Hoarding Toilet Paper Won’t Save You Money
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Hoarding Toilet Paper Won’t Save You Money

Posted on Wednesday, April 15th, 2020 at 1:51 pm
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Shortly after people became aware of the dangers of COVID-19, they started hoarding toilet paper. They also hoarded cans of beans, huge bags of rice, milk, and eggs. Maybe you were one of the people who hoarded necessary items. Keep in mind that hoarding toilet paper isn’t going to save you money.

Why are people hoarding toilet paper and other items? It is because they are afraid. COVID-19 is a scary, contagious, virus. People who are afraid may do irrational things in an effort to comfort themselves. In this case, people bought pallets of toilet paper because doing so made them feel as though they had control over what happened.

Hoarding toilet paper, and food, will end up costing you more money than you save. Stores are no longer accepting returns on those items, in part because doing so could spread coronavirus. You may be stuck with more food than you can safely eat before it goes bad. That’s a waste of money!

Spending more than you should have a huge grocery haul could make it harder for you to pay bills. Overspending on groceries could mean you can’t pay your credit card bill. It could mean you don’t have extra money to spend on an emergency. Hoarding could result in not quite having enough money to pay your rent next month.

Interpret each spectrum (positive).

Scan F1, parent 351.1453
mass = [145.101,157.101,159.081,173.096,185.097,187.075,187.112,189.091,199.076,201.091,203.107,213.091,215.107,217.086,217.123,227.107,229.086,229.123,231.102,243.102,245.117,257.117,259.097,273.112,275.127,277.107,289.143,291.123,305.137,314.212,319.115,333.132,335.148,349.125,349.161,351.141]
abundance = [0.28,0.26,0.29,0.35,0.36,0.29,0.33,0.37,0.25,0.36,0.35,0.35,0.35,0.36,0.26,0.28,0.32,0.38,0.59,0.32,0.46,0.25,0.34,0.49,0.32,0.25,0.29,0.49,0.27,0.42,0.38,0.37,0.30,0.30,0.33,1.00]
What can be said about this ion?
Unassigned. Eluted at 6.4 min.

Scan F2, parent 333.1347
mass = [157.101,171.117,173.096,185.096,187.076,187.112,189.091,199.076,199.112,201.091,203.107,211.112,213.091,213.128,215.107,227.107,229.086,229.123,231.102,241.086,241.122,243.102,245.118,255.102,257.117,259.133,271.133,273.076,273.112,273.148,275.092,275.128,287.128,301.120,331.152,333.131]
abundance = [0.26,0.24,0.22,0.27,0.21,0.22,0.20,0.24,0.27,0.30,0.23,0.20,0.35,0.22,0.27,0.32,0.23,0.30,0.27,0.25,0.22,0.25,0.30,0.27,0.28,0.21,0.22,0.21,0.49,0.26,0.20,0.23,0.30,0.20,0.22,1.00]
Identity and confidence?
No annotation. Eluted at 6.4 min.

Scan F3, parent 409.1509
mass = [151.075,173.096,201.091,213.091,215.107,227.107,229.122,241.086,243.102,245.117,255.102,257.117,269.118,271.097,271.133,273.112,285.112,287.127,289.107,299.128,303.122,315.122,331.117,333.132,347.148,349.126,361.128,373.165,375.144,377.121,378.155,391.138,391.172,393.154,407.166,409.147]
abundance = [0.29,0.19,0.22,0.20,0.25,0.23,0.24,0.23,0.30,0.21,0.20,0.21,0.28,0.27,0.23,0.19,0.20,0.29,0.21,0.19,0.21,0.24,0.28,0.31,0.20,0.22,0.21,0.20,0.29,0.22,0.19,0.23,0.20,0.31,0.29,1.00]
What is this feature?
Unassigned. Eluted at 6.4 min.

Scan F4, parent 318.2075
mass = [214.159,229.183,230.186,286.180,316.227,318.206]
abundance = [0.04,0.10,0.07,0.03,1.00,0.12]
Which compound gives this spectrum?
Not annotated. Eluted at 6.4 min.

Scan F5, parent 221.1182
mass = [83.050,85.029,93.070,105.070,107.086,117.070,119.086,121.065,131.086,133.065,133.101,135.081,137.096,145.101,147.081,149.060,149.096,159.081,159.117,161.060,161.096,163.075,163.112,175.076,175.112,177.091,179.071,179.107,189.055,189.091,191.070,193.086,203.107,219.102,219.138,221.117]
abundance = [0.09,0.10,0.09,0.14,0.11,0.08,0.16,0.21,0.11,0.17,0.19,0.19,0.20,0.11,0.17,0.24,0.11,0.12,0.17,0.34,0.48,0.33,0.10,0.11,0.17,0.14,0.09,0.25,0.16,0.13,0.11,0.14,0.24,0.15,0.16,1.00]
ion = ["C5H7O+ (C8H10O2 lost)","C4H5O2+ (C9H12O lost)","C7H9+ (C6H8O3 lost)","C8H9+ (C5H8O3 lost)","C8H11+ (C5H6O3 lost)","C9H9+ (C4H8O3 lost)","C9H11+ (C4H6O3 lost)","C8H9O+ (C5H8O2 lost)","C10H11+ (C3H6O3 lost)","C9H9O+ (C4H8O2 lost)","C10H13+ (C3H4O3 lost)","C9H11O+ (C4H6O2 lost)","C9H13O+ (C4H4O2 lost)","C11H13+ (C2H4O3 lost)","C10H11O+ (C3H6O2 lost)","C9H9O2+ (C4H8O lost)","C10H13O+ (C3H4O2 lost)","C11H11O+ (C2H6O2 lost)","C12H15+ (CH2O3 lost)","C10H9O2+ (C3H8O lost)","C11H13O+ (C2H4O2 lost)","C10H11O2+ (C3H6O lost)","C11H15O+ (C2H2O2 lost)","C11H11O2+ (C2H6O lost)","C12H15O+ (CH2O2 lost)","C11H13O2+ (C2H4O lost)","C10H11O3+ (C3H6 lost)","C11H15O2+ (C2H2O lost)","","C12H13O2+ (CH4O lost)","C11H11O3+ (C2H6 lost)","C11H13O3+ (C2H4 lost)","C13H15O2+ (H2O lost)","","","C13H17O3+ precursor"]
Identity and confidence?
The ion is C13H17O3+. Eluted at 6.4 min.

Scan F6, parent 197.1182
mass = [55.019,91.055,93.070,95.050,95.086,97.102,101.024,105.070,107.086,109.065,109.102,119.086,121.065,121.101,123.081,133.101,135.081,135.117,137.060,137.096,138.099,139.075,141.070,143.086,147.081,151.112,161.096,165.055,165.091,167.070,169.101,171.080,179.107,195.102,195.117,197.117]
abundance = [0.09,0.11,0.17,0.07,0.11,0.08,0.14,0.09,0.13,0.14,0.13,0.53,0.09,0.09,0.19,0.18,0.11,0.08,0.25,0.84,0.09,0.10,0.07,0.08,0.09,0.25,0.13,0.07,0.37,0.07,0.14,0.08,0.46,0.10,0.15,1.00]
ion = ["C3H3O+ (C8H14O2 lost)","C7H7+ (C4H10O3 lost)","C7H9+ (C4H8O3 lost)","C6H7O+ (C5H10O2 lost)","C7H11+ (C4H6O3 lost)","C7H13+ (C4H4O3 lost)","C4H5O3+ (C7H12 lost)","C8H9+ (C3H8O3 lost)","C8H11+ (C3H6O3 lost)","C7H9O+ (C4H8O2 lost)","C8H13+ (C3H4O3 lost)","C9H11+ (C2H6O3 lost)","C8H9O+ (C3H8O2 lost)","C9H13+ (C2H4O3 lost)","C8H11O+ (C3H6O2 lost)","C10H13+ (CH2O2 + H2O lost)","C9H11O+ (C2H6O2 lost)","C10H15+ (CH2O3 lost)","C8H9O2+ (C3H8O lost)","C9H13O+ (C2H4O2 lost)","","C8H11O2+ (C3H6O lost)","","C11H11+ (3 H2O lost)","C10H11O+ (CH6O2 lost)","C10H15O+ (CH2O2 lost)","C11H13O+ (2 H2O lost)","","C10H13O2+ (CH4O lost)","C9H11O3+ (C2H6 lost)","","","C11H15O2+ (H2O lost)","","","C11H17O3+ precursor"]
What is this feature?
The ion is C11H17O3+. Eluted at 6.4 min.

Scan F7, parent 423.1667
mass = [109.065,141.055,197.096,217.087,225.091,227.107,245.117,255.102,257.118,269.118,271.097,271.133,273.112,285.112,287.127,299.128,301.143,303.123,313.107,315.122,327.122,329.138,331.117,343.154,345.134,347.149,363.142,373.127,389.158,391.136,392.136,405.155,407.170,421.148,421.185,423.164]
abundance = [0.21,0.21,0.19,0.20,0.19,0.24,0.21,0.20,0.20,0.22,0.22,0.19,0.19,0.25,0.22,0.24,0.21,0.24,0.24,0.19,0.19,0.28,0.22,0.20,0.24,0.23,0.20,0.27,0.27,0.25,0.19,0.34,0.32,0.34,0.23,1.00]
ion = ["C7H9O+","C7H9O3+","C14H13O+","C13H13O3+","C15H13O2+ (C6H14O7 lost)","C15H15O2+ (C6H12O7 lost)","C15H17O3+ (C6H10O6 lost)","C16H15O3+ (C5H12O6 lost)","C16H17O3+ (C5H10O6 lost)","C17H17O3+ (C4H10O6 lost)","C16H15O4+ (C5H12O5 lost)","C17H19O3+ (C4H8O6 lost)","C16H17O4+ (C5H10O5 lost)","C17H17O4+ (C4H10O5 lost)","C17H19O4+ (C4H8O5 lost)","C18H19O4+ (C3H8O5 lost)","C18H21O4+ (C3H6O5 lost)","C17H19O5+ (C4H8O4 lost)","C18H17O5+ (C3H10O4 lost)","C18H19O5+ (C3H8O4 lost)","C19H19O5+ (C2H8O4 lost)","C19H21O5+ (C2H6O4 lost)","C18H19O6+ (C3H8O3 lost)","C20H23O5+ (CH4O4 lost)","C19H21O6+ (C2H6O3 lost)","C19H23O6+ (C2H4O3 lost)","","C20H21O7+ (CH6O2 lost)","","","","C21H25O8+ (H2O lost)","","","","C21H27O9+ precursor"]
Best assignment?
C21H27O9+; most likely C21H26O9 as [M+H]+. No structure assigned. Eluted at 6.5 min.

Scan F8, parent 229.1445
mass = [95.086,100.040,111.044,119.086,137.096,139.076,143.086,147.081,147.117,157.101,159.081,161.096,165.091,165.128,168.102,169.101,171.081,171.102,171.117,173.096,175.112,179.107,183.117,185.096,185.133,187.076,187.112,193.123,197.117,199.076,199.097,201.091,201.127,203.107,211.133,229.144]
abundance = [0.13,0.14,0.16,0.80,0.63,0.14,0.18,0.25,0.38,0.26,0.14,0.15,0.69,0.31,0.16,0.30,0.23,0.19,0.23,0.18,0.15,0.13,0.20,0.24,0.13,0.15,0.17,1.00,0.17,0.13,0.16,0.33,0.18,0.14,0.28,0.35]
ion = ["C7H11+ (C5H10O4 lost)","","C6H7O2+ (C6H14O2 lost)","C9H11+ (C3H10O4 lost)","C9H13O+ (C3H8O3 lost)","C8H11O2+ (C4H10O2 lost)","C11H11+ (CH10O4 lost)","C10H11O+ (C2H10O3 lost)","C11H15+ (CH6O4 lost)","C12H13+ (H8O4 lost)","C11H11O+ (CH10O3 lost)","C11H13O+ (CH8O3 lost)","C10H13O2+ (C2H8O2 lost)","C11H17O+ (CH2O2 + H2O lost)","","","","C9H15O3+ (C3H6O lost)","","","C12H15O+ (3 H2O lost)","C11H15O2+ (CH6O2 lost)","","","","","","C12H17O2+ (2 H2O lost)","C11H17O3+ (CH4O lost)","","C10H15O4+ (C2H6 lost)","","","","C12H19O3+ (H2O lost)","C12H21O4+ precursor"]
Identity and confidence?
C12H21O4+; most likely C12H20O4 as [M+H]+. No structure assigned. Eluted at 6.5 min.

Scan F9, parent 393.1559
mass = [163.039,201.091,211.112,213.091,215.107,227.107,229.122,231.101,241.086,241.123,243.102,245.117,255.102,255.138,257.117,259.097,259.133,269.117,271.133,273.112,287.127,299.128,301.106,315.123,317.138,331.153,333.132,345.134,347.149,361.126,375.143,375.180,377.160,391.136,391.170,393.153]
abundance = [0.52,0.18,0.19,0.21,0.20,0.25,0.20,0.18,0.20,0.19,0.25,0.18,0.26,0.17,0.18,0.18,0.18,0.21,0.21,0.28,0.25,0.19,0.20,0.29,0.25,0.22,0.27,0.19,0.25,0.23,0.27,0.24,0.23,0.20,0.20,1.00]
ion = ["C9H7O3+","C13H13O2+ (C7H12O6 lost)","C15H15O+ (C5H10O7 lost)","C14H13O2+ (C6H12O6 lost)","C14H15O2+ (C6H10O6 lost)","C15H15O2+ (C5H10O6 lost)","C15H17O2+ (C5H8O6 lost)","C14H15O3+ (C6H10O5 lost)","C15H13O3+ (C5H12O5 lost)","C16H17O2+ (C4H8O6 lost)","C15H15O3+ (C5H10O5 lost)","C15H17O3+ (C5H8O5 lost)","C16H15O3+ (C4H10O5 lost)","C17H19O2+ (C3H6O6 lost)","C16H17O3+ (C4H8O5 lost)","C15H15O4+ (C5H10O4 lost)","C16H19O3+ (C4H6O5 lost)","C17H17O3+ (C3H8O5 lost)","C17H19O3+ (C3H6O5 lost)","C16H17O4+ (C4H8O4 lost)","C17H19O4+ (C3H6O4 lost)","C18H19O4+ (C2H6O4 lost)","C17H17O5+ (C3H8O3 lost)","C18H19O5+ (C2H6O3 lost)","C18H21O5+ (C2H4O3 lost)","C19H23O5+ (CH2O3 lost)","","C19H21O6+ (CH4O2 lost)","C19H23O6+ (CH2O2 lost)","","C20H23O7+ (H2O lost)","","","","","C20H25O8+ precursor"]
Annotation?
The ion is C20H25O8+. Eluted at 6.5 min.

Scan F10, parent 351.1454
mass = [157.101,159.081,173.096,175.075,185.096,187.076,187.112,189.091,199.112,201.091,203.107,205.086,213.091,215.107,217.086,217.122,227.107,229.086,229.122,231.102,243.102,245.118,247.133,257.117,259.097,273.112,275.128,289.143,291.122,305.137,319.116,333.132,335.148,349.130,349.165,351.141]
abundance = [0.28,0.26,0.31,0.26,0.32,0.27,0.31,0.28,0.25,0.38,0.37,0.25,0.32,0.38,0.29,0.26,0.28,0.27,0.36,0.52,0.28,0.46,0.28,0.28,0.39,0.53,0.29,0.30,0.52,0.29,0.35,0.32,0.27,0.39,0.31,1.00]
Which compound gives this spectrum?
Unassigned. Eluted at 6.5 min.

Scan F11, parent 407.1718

Some people see empty shelves at the grocery store and panic because they think it means there is a shortage. So, they overspend on things they really don’t need in that quantity. Doing so could actually cause a shortage where their wasn’t one before.

Shortages can lead to rationing. Grocery stores may impose a limit of one package of toilet paper per customer, or two cans of beans per household. The best way to prevent rationing is to only buy what you need for the next week.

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Good Tip: Saving money is important – especially if you have a lot of expenses like bills to pay, loans to pay off, and all the other things that drain your bank account. Figuring out a way to save money can feel tedious to some, and like a punishment to others. U.S. News suggests that you try one of these money saving challenges. The “No Eating Out for a Month” Challenge This one is self-explanatory. The goal is to avoid eating out for an entire month. This might be super easy for people who enjoy making meals at home. People who really enjoy dining out, or ordering food to be sent to their home, may struggle with this one. It’s worth a try because spending money on take-out is more expensive than buying groceries. The Pantry Challenge This one is a variation of the “No Eating Out for a Month” challenge. The goal is to use up all of your groceries before you buy more. It forces you to try and remember why you bought a food or beverage that you don’t know what to do with, and gives you the opportunity to find a way to use it. The one exemption to this challenge is the foods that have expired. Don’t eat them! Throw them in the trash. The “No Spend” Challenge Make a goal to avoid spending money during an entire weekend. The only exemption in this challenge is that you are allowed to pay bills. This challenge is interesting because it requires creativity. You must be creative and find workarounds for problems that you would typically solve by spending money. You may have a different outlook on spending after finishing this challenge.